Thursday, August 12, 2021

Old Hollywood Haunts: The Hollywood Canteen, 1942 - 1945

Clockwise from top: Bette Davis and John Garfield; Rita Hayworth; Hedy Lamarr and Bob Hope; GIs at the Canteen

 A Very Special "Old Hollywood Haunt"

In her 1987 memoir, This 'n That, Bette Davis remembered a day not long after World War II began when fellow Warner Bros. star John Garfield sat down next to her in the studio commissary. He told her he'd been thinking about all the GIs who were then streaming through the area and said he thought Hollywood ought to do something about welcoming and entertaining them while they were in town. "I agreed," she wrote, "and then and there the idea for the Hollywood Canteen was born."  Bette approached her friend and agent, Jules Stein, president and co-founder of MCA, with their plan to create a nightclub for servicemen and women and invited him to head its financial committee.

The Hollywood Canteen modeled itself on New York City's recently organized Stage Door Canteen and, though independent, Hollywood became affiliated with New York through the American Theatre Wing. A free-of-charge nightspot for servicemen and women (no officers, Garfield insisted) without restriction on race or gender, it would serve those stationed in or moving through the Los Angeles area and would require only a uniform for ID. Bette Davis led the group as president, John Garfield served as vice president and Jules Stein oversaw finances. The project launched with a "double ticket" fundraiser, the Hollywood premiere of The Talk of the Town and a "supper dance" at Ciro's, one of Hollywood's top nightclubs. Admission was $10, and $6,500 in tickets were sold ($109,000 in 2021 dollars). A building at 1451 Cahuenga Blvd., just off Sunset, had been located and was leased for $100 a month.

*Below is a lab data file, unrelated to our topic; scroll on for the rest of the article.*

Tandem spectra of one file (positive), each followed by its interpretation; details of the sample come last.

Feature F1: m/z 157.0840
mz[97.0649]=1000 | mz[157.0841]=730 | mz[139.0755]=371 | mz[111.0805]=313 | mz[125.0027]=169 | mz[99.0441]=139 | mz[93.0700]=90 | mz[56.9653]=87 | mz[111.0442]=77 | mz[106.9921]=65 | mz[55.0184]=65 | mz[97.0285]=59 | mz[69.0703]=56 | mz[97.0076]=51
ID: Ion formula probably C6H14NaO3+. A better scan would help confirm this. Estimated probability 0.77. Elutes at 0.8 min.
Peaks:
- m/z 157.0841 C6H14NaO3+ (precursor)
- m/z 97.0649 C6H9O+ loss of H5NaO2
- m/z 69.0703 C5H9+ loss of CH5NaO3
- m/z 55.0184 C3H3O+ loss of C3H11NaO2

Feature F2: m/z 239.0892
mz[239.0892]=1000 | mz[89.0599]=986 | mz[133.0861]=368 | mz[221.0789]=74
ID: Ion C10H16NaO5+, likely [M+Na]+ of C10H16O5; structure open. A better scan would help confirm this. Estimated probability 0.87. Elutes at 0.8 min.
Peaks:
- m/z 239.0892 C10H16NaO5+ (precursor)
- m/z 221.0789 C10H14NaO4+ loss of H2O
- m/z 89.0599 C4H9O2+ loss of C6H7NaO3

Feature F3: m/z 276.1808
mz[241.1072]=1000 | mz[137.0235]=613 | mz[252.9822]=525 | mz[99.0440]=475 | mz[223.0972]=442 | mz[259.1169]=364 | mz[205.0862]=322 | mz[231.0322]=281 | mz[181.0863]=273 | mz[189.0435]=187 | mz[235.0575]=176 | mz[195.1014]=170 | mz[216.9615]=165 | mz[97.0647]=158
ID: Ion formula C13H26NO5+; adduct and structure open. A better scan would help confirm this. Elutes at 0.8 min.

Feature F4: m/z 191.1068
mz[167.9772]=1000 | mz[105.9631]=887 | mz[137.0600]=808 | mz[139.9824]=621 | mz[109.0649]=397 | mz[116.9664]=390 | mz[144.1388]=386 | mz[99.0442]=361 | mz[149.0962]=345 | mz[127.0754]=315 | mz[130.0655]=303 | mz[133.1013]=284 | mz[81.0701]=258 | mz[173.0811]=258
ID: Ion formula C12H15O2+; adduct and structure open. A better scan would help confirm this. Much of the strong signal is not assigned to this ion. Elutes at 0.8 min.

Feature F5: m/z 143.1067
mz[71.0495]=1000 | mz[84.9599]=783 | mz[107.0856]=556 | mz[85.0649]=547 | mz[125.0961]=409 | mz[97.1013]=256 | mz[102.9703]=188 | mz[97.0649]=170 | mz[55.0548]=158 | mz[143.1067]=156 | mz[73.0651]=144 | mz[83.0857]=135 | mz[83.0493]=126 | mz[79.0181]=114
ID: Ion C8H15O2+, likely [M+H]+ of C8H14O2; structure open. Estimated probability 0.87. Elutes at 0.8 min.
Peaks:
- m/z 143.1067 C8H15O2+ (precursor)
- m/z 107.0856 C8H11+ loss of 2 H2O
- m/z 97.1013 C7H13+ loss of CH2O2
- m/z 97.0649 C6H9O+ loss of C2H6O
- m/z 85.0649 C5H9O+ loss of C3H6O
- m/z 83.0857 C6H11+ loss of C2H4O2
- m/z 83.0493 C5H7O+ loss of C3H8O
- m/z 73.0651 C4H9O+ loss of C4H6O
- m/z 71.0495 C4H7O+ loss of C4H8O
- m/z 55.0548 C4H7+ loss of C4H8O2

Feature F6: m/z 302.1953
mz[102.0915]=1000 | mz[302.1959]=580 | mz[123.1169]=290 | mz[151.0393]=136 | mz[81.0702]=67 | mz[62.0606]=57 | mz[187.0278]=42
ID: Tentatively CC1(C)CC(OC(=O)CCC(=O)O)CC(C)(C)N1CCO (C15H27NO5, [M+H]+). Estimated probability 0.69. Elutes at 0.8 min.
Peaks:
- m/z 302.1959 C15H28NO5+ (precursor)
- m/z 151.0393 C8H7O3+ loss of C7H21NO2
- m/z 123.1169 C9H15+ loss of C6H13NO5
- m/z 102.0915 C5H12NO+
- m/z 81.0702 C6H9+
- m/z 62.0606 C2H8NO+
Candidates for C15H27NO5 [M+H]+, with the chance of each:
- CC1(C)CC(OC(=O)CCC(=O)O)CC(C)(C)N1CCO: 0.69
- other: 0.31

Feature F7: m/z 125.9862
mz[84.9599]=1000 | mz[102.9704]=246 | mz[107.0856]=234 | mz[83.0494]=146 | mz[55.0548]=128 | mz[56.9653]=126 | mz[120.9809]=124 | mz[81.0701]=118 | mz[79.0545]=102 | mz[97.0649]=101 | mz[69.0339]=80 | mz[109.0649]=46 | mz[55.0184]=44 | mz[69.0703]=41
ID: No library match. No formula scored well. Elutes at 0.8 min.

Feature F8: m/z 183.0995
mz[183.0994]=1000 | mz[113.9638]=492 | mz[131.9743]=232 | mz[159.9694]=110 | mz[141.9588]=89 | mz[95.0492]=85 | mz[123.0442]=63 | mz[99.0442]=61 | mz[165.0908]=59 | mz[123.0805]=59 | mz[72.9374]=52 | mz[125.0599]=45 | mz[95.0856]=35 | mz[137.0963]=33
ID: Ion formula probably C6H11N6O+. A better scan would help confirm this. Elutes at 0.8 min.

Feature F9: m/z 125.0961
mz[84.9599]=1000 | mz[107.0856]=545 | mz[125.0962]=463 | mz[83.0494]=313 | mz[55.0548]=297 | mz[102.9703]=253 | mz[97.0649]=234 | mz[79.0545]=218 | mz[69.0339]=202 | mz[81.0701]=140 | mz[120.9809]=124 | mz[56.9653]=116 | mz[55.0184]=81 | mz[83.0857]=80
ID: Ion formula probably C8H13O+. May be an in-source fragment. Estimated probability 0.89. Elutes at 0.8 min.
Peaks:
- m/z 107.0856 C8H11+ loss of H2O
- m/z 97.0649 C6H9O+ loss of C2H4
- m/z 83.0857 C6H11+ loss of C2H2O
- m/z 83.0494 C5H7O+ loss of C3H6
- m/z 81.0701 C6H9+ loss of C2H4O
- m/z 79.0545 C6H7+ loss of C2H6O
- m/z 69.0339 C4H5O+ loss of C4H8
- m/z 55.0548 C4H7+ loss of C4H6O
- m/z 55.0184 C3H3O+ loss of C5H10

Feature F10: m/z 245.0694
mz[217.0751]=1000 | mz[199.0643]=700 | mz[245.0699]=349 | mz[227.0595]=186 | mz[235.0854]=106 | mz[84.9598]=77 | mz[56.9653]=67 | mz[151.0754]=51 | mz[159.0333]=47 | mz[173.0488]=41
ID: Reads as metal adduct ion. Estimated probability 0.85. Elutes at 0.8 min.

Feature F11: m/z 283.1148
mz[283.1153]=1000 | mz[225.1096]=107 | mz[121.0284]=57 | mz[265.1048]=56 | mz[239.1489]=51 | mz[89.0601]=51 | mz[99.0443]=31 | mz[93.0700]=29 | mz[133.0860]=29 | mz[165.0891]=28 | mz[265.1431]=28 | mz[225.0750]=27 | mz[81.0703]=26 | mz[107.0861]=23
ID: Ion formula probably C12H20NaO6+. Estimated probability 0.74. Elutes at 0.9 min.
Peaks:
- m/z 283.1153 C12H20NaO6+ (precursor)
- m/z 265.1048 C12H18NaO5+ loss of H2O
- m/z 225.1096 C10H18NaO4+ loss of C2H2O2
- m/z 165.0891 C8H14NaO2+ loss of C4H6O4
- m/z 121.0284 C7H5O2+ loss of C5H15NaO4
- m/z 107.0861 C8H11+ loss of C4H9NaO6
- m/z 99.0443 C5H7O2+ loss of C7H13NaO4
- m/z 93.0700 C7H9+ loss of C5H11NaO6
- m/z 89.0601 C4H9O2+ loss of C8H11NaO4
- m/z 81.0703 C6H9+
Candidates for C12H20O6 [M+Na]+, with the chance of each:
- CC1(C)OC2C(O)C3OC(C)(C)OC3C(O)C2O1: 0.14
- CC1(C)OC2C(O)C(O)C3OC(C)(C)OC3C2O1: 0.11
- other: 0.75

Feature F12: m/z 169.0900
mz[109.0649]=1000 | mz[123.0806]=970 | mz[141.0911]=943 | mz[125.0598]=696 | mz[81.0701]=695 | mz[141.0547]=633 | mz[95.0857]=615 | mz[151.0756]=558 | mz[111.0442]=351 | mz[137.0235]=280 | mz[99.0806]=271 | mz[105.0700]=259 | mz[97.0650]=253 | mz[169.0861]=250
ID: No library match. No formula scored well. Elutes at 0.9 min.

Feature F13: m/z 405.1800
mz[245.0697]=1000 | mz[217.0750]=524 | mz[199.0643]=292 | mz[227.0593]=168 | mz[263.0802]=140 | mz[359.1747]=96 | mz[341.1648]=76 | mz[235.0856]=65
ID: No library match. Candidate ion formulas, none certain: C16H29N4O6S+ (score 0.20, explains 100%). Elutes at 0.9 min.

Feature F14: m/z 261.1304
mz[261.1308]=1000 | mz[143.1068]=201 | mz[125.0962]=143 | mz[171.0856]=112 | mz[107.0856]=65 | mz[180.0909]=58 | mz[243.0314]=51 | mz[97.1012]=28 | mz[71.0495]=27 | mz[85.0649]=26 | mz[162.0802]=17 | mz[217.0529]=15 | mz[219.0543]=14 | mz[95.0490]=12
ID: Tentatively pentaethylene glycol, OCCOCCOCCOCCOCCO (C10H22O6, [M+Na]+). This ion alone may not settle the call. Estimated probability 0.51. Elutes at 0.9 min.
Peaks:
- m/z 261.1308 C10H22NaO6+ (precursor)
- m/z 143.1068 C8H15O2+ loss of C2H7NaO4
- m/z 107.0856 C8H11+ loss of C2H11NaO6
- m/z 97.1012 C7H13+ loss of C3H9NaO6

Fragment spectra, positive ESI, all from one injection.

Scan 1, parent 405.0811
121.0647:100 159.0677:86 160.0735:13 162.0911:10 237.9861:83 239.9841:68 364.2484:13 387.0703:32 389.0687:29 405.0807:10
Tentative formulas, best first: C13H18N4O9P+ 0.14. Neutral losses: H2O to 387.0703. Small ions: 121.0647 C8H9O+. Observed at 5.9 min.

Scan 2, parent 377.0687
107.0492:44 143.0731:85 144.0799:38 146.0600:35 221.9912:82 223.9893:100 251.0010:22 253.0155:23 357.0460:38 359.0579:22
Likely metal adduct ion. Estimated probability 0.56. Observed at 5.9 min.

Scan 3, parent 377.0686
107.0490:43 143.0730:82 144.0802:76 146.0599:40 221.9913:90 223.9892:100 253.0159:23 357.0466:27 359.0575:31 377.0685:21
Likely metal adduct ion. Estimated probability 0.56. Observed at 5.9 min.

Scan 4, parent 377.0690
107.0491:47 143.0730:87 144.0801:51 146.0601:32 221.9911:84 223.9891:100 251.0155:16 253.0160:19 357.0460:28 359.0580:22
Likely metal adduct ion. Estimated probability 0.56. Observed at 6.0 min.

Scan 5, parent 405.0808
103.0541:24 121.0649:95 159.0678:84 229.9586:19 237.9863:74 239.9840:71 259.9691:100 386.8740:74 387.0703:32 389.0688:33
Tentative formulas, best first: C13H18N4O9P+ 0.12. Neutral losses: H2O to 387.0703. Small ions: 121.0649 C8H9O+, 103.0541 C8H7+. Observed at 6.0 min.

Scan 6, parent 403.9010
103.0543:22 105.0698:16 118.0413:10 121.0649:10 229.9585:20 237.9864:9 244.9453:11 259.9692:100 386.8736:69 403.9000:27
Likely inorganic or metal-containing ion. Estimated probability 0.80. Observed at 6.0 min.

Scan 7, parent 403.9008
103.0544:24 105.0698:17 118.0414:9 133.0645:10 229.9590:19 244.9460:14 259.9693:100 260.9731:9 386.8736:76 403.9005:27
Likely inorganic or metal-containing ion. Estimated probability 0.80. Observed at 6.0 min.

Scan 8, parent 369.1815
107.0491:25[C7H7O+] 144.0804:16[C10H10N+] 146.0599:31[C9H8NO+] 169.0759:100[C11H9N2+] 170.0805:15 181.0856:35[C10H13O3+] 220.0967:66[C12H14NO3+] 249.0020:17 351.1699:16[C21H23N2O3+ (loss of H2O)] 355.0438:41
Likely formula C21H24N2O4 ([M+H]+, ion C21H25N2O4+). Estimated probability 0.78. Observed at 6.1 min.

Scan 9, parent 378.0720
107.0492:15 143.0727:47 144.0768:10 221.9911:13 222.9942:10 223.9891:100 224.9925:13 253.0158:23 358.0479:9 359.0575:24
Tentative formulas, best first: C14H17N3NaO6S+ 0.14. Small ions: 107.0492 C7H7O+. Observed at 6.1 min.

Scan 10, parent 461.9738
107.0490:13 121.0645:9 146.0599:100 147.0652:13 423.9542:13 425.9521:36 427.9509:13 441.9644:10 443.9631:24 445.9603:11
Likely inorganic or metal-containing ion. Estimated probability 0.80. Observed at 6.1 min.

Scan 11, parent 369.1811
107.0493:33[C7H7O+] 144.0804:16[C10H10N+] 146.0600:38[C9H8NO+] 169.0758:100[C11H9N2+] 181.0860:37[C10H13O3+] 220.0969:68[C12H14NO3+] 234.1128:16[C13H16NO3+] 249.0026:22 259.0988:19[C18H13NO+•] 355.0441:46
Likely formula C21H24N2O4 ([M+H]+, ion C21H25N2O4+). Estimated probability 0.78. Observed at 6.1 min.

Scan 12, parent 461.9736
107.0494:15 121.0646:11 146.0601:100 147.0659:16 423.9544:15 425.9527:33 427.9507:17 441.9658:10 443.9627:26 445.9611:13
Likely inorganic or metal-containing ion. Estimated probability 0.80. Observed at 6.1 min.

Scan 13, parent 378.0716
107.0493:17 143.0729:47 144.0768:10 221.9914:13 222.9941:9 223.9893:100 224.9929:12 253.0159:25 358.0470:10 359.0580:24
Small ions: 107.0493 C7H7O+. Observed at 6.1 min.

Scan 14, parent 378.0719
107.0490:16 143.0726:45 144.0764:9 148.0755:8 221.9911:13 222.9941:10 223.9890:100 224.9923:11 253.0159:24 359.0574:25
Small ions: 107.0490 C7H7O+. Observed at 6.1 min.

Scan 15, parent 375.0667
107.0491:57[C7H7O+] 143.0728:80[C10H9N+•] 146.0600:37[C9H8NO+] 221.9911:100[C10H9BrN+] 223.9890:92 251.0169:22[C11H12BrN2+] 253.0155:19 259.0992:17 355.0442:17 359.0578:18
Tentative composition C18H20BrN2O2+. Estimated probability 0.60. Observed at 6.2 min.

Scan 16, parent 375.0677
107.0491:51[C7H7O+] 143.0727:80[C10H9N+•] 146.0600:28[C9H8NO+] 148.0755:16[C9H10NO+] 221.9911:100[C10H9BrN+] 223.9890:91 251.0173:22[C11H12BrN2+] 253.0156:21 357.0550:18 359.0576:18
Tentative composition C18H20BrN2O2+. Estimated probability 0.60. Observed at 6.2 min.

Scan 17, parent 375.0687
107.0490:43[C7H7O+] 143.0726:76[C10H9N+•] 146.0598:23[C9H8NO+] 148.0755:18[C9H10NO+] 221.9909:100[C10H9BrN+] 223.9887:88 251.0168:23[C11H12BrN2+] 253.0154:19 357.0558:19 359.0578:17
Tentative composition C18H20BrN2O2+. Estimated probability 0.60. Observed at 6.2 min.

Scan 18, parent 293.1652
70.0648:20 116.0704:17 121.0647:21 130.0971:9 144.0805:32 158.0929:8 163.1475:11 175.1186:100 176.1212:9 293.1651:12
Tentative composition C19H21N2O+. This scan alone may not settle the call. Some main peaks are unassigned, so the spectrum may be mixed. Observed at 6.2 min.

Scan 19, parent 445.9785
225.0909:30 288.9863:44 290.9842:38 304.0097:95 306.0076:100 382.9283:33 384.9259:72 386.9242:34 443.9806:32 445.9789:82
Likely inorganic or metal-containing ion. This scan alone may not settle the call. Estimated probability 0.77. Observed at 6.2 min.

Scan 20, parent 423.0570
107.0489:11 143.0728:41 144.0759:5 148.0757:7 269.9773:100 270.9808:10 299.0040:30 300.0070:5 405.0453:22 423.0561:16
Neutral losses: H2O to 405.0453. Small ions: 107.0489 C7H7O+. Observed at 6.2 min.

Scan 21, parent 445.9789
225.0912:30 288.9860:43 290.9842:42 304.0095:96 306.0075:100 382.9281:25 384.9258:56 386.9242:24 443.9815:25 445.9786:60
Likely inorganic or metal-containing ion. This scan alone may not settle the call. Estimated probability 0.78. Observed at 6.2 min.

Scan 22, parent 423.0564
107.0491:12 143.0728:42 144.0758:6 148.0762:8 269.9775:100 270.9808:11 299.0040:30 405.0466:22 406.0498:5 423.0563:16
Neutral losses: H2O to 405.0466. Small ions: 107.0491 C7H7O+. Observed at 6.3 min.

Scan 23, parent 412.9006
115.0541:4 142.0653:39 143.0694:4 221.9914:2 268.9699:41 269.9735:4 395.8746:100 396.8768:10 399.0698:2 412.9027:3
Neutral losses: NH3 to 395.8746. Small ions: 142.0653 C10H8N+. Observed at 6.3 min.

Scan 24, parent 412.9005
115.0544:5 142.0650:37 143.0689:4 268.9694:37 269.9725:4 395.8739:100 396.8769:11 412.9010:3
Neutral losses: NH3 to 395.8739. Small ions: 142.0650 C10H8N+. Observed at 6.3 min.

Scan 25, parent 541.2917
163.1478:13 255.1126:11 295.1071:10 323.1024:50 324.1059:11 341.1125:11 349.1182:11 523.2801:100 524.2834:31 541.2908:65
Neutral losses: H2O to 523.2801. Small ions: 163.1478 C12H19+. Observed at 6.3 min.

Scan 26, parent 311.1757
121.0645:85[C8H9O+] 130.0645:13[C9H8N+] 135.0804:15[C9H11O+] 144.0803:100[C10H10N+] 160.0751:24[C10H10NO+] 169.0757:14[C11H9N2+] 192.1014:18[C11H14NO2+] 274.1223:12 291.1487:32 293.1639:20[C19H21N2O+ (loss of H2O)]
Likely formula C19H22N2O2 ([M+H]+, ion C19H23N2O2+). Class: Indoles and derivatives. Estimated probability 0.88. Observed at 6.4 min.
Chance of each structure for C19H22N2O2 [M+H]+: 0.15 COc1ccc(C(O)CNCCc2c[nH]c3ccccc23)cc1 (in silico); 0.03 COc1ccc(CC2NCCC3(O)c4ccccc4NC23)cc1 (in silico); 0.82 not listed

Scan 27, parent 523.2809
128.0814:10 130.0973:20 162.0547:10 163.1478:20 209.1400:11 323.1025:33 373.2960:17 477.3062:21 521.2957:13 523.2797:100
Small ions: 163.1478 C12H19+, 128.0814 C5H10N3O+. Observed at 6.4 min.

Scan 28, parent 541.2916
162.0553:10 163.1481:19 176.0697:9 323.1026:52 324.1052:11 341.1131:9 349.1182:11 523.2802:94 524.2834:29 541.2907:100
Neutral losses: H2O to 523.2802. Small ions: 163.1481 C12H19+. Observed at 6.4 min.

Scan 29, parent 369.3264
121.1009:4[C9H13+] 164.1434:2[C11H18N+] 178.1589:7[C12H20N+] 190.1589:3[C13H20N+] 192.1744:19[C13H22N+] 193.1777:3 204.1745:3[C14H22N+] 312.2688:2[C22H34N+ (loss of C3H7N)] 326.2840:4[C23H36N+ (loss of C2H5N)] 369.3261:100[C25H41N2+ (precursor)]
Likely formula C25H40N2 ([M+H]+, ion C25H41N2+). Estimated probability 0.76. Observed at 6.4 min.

The canteen opened on October 3, 1942. That night, thousands of members of the armed services were greeted with hospitality, food and drink, dancing and entertainment provided by some of Hollywood's biggest stars. Because the club was packed to capacity through the evening, an estimated 5,000 eligible men and women had to be turned away. Bette Davis said it was so crowded that she had to crawl through a window to get in. To help fund the canteen's operating costs, bleachers had been built outside on both sides of the entrance so civilian spectators - paying $100 each - could be part of opening night and cheer guests and star volunteers as they arrived. $10,000 was raised from bleacher seat sales (about $167,000 today).

Cary Grant in the house (see mural on back wall, chandelier overhead)